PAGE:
Started racing 1993 at 23 years of age. In the Summer of 1993 she saw in a bicycle shop a copy of VeloNews magazine and ran across and article about pro dual slalom races. She called a friend who was driving up to a NORBA National event Vail, Colorado and that friend invited her to come along to give it a try. She accepted. After a second race in Mammoth, California. Somewhat intimidated by the courses and speeds of Downhill MTB, she left the sport not expecting to race again but did so again after a six-month layoff, determined to conquer her fears.[29]
First race result Did Not Transfer, at a Vail, Colorado event in Summer 1993.
Sanctioning body National Off-Road Bicycle Association
Retired 2001, at age 31, due to career ending injuries, including one to her spinal cord.

Career MTB titles[edit]

Note: Listed are Regional, National and International tites.

Amateur[edit]

  • No amateur status.

Professional[edit]

National Off Road Bicycle Association (NORBA)

  • 1994 & 1995 National Dual Slalom Champion.
  • 1997 National Downhill Champion.
  • 1998 National Dual Slalom Champion.
  • 2000 United States Dual Slalom Champion

ESPN X-Games

  • 1995 Women's Summer Speed Downhill Gold Medalist.
  • 1995 Women's Summer Dual Downhill Gold Medalist.
  • 1997 Women's Winter Speed Downhill Gold Medalist.

Union Cycliste Internationale (UCI)

  • 1998 Women's Downhill World Champion Bronze Medalist

Notable MTB accolades[edit]

  • During the 1997 and 1998 seasons, Ms. Elliott won the Guinness World Record for most X-Games Medals attained in Mountain Biking.[30]

Notable MTB injuries[edit]

  • 1994 Broken Right Thumb[31]
  • 1995 Received two concussions[31]
  • 1996 Right Shoulder AC Separation[31]
  • 1997 Broken Right Elbow[31]
  • 1999 Finger injury[32]
  • 2000-2001 Spinal Cord Annular Tear and Retrolisthesis L5-S1 (forced retirement)[33] This was the instance in which she broke her back at event at Mammoth, California in 2001. She walked away from the crash but started having partial paralysis in her leg a few days later.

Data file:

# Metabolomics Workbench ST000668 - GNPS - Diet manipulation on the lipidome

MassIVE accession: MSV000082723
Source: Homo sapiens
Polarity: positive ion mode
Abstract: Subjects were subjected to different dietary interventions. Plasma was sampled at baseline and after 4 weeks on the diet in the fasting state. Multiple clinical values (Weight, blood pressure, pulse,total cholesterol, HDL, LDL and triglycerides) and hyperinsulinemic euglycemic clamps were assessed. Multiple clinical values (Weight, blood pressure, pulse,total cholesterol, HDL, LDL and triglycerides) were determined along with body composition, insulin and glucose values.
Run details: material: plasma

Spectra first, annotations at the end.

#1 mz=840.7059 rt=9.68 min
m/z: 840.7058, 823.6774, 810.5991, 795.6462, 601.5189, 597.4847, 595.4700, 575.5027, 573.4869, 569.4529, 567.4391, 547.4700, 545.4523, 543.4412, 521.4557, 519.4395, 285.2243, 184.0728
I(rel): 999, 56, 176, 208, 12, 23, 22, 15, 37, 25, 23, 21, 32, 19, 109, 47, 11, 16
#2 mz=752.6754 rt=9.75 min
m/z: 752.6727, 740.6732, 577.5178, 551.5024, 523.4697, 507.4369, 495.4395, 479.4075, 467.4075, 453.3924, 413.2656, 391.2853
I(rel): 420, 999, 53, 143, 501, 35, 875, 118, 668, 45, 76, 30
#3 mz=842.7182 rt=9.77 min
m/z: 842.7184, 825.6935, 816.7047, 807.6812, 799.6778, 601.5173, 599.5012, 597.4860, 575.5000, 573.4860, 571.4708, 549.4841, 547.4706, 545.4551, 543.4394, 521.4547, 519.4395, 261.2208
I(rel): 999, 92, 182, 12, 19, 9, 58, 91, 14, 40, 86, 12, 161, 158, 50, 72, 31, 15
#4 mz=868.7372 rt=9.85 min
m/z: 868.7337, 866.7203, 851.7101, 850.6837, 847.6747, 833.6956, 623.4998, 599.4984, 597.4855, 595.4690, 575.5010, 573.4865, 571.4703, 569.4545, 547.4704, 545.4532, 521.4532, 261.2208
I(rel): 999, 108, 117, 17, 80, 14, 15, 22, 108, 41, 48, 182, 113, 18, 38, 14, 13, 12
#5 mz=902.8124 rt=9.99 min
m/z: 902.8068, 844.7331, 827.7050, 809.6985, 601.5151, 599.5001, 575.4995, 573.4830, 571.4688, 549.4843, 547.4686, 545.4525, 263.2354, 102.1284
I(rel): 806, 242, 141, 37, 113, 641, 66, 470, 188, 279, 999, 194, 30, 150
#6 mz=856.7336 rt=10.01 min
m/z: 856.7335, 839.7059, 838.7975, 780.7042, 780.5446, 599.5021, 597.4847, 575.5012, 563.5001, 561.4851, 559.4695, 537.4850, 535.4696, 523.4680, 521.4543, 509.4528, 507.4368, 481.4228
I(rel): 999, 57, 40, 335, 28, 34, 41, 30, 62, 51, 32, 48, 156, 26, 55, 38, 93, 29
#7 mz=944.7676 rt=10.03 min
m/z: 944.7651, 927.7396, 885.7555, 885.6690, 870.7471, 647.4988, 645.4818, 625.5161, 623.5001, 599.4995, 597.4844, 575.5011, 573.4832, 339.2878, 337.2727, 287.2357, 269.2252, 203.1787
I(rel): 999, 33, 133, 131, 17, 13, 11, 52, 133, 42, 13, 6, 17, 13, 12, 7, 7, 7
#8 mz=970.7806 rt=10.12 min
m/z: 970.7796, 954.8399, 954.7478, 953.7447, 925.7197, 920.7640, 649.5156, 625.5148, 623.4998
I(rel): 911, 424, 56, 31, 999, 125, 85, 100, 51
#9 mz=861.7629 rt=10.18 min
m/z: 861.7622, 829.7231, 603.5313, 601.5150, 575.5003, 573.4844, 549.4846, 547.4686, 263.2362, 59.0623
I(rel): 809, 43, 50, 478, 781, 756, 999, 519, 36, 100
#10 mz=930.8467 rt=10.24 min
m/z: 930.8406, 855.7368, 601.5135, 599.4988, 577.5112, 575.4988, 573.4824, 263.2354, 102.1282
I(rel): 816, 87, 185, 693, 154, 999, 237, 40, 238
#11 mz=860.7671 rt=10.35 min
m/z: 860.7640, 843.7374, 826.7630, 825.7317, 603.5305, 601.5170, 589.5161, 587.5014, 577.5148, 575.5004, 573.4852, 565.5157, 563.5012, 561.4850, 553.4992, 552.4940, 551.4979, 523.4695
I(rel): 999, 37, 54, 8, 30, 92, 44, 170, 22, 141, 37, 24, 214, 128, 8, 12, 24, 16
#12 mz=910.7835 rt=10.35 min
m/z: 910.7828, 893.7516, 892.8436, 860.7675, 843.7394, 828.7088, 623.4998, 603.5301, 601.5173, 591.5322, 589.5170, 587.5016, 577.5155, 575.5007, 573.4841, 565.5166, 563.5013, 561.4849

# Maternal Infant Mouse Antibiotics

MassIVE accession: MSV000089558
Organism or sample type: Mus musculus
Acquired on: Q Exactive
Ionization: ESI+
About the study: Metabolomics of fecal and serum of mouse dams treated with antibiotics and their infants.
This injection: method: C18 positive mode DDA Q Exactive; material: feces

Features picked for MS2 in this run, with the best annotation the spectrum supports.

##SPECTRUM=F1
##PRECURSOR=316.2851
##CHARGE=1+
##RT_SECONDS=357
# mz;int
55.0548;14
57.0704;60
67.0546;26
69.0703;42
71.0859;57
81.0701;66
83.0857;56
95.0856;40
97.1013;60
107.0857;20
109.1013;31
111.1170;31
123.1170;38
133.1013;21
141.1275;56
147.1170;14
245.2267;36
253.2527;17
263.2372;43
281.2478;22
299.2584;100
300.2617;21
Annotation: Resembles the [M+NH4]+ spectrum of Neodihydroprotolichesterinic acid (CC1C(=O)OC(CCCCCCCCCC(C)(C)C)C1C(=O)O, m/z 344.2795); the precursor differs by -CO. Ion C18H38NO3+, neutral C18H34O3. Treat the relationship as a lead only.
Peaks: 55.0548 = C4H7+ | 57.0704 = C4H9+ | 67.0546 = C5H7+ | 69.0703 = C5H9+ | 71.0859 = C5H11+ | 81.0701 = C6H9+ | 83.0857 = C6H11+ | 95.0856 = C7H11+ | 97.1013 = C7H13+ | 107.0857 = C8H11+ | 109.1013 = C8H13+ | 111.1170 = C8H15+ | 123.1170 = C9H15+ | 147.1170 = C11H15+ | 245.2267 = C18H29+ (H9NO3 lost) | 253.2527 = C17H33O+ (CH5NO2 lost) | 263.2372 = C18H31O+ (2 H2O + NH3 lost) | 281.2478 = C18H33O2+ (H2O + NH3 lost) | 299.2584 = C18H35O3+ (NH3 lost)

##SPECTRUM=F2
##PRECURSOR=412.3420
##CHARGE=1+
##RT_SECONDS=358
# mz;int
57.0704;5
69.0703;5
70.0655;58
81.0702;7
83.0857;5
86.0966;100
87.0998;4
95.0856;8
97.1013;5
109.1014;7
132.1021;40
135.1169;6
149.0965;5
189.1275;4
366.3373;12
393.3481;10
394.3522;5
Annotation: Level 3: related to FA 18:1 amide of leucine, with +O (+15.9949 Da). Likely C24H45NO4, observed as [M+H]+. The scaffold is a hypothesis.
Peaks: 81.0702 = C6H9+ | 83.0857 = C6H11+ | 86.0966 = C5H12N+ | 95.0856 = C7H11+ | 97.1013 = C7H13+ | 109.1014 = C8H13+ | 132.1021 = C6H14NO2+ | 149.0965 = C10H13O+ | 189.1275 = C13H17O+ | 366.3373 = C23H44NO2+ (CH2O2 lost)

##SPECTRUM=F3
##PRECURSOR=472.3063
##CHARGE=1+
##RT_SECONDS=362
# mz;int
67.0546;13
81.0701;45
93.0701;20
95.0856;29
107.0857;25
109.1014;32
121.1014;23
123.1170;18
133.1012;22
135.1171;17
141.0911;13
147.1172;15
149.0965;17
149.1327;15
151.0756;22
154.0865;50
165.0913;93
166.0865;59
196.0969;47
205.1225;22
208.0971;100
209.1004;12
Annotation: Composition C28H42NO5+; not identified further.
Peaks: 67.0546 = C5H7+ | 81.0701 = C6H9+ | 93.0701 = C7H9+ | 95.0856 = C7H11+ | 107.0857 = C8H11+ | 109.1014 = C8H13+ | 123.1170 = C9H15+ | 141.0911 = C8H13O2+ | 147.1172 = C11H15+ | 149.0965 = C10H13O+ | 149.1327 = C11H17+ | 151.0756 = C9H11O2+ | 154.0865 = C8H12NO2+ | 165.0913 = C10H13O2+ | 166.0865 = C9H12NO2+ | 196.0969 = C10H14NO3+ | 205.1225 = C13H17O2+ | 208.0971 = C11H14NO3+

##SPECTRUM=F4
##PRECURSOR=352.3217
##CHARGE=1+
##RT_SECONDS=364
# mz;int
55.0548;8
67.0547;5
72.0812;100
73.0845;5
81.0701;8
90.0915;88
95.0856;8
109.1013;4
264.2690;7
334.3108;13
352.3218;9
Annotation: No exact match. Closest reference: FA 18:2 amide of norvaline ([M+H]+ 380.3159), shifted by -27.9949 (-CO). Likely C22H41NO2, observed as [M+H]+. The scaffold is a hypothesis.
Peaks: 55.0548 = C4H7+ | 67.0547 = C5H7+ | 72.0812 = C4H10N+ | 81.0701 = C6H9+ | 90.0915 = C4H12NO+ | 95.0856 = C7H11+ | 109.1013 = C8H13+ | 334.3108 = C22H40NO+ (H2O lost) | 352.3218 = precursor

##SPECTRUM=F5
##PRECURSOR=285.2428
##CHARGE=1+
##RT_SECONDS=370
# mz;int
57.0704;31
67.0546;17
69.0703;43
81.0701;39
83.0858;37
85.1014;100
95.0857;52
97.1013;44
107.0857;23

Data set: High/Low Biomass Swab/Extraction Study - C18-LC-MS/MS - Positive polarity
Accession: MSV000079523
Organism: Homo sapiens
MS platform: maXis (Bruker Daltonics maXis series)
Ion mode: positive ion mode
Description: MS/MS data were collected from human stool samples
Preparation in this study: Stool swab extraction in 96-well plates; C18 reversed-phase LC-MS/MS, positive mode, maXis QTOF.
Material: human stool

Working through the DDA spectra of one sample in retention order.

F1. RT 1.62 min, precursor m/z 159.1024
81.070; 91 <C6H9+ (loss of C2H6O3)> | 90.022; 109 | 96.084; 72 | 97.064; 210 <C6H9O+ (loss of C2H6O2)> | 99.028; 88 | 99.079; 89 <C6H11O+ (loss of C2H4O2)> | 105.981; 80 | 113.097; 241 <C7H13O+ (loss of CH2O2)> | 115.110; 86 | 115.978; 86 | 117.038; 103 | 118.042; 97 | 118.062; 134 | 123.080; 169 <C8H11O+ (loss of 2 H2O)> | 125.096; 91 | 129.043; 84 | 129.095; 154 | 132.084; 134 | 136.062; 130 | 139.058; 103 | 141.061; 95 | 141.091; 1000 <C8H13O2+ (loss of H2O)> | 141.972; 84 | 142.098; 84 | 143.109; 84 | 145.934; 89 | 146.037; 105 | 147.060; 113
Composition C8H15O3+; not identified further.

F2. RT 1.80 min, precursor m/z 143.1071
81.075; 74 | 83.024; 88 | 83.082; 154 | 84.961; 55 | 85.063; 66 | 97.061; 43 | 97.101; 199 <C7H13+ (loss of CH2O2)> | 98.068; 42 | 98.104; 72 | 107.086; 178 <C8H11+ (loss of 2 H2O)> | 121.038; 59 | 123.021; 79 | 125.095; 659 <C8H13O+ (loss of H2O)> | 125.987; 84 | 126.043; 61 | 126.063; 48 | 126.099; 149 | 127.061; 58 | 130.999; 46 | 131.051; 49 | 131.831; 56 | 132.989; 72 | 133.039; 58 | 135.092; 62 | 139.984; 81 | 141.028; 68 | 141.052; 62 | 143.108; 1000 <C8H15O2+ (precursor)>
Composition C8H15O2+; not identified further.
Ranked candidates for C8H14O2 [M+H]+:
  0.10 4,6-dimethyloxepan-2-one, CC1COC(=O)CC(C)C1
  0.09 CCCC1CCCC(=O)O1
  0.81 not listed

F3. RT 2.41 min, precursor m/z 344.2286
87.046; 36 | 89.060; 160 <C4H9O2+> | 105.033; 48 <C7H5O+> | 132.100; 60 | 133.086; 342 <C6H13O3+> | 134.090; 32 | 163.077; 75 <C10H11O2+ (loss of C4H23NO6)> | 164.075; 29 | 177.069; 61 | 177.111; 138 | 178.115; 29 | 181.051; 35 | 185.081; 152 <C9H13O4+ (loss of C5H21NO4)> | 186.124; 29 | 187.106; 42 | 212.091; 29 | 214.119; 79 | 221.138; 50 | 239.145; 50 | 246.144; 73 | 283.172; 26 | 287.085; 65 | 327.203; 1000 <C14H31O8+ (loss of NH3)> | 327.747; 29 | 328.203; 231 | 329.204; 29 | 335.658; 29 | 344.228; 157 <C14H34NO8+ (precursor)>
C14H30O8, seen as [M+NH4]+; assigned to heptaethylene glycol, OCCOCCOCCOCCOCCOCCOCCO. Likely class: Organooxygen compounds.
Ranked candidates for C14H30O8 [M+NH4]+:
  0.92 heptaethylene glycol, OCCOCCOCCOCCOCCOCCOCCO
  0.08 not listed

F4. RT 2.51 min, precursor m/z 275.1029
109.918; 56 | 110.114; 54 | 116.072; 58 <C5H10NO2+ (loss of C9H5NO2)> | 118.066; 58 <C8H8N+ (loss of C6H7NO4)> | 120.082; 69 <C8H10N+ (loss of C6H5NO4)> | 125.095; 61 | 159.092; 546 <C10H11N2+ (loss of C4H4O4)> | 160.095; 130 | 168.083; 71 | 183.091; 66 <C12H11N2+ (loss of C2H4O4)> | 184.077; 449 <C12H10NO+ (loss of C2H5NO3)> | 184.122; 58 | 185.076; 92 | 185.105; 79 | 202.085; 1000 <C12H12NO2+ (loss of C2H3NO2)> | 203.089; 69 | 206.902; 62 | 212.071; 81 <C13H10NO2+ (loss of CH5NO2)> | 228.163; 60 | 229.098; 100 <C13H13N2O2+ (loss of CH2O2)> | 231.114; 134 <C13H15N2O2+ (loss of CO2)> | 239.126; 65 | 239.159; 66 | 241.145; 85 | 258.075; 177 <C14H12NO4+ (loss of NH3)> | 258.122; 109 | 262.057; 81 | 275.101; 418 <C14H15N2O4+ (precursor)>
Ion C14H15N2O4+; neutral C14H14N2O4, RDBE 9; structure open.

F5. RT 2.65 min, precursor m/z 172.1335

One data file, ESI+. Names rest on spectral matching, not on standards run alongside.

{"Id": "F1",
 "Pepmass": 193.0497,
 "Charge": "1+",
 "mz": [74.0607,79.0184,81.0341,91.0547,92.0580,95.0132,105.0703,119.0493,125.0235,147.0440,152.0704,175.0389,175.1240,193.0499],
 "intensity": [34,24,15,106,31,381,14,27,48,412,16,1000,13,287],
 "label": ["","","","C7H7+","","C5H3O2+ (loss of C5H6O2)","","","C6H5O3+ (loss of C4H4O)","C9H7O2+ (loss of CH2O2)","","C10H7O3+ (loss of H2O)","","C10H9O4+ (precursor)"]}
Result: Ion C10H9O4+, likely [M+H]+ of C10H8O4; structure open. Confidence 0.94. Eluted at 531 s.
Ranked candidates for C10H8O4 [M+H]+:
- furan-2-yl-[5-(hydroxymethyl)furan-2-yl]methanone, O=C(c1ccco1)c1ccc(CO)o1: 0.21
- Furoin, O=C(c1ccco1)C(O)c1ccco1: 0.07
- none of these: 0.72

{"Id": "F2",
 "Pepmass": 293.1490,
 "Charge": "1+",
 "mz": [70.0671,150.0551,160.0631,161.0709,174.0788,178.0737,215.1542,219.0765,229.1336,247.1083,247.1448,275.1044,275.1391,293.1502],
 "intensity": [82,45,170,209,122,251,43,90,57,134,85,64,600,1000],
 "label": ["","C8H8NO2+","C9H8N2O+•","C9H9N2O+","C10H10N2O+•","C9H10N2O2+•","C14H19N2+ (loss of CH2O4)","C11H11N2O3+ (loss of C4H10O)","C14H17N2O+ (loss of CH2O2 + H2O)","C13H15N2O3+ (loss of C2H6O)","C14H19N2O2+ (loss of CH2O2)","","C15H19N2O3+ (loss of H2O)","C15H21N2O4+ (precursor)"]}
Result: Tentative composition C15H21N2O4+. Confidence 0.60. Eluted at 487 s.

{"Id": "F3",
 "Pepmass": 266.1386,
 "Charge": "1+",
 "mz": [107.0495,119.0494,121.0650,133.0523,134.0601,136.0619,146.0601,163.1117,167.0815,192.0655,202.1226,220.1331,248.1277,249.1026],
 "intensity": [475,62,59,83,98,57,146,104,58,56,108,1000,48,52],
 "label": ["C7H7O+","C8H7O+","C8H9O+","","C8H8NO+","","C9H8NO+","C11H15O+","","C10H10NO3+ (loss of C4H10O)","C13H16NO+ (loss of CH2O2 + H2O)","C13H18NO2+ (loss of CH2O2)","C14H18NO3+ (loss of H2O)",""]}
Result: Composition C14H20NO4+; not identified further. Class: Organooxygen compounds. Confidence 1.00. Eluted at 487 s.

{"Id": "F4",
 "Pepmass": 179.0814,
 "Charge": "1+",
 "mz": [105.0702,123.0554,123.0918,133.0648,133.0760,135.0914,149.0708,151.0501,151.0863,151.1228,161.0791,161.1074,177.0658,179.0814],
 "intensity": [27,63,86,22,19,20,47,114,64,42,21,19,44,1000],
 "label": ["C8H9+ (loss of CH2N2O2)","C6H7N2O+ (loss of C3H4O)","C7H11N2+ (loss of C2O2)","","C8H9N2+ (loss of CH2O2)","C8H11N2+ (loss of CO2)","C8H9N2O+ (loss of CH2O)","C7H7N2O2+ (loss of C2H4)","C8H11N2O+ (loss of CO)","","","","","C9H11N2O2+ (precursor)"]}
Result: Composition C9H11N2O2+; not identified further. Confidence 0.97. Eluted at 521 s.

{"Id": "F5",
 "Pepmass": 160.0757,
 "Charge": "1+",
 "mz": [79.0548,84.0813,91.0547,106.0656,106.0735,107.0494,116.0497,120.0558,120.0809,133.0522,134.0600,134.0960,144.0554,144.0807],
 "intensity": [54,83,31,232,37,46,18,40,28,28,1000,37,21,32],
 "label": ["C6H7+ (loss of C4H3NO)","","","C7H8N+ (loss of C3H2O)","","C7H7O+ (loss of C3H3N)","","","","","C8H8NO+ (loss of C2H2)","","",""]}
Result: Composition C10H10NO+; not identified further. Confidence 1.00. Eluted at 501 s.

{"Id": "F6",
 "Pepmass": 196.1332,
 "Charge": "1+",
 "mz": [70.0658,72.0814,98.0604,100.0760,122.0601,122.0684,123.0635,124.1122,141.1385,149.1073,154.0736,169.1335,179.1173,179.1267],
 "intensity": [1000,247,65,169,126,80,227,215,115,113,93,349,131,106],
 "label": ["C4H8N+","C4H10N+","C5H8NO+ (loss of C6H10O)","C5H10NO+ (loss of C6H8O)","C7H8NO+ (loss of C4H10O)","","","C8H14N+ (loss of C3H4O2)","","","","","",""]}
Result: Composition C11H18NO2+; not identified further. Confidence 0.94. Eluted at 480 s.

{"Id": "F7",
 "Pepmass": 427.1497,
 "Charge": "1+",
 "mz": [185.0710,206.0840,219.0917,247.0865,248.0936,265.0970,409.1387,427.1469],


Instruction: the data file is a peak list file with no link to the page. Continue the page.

I crashed big time in Mammoth, Ca. I walked away from the crash. However, I didn’t know I broke my back until a couple days later when my right leg started having partial paralysis. Several x-rays, MRI’s and months of physical therapy later, I decided it was time to hang up the wheels. I felt I dodged a bullet, and I didn’t want to dodge any more. I never had surgery, but most likely will need surgery later on in life.

    —Cheri Elliott, BMX Action Online, February 12, 2008[34]

Notes[edit]

  1. ^ Novice, Intermediate, and Expert in the ABA; Rookie, Novice, and Expert in the NBL.
  2. ^ It was restarted at the beginning of the 1997 racing season.
  3. ^ Beginning in 1991, the IBMXF and the FIAC—the amateur cycling arm of the UCI—had been holding joint World Championship events as a transitional phase of their merger, which began in earnest in 1993. Beginning with the 1996 season, the IBMXF and FIAC completed the merger; both ceased to exist as independent entities, being integrated into the UCI. Beginning with the 1996 World Championships held in Brighton, England, the UCI officially holds and sanctions BMX World Championships, and with it inherited all precedents, records, streaks, etc. from both the IBMXF and FIAC.

References[edit]

  1. ^ Super BMX July 1983 Vol. 10 No. 7 pg. 45
  2. ^ BMX Plus! June 1982 Vol. 5 No. 6 pg. 77
  3. ^ BMX Plus! February 1982 Vol. 5 No. 2 pg. 81
  4. ^ Bicycles and Dirt February 1984 Vol. 2 No. 5 pg. 14
  5. ^ BMX Plus! April 1983 Vol. 6 No. 4 pg. 19
  6. ^ Barrette, Craig "Gork", ed. (September 1986). "Di.r.t.". BMX Action (PDF) (Torrance, California: Wizard Publications) 11 (9): 30. ISSN 0747-2552. Retrieved September 18, 2010. 
  7. ^ BMX Plus! June 1986 Vol. 9 No. 6 pg. 25 (bottom right column)
  8. ^ Carruth, Mike (May 1986). "The Hutch/ABA Supernationals". BMX Plus! (PDF) (Mission Hills, California: Daisy/Hi-Torque) 9 (5): 68–72. ISSN 0195-0320. Retrieved September 18, 2010. 
  9. ^ Barrette, Craig "Gork", ed. (December 1986). "The best of BMX Action". BMX Action (PDF) (Torrance, California: Wizard Publications) 11 (12): 62. ISSN 0747-2552. Retrieved September 18, 2010. 
  10. ^ Drury, Jennifer E.; Elliott, Cheri (1998). The Athlete's Guide to Sponsorship: how to find an individual, team or event sponsor. Boulder, Colorado: Velo Press. ISBN 1-884737-78-1. 
  11. ^ Super BMX March 1984 Vol. 11 No. 3 pg. 73
  12. ^ Super BMX & Freestyle March 1985 Vol. 12 No. 3 pg. 60
  13. ^ Bicycles Today January 1985 Vol. 7 No. 1 pg. 5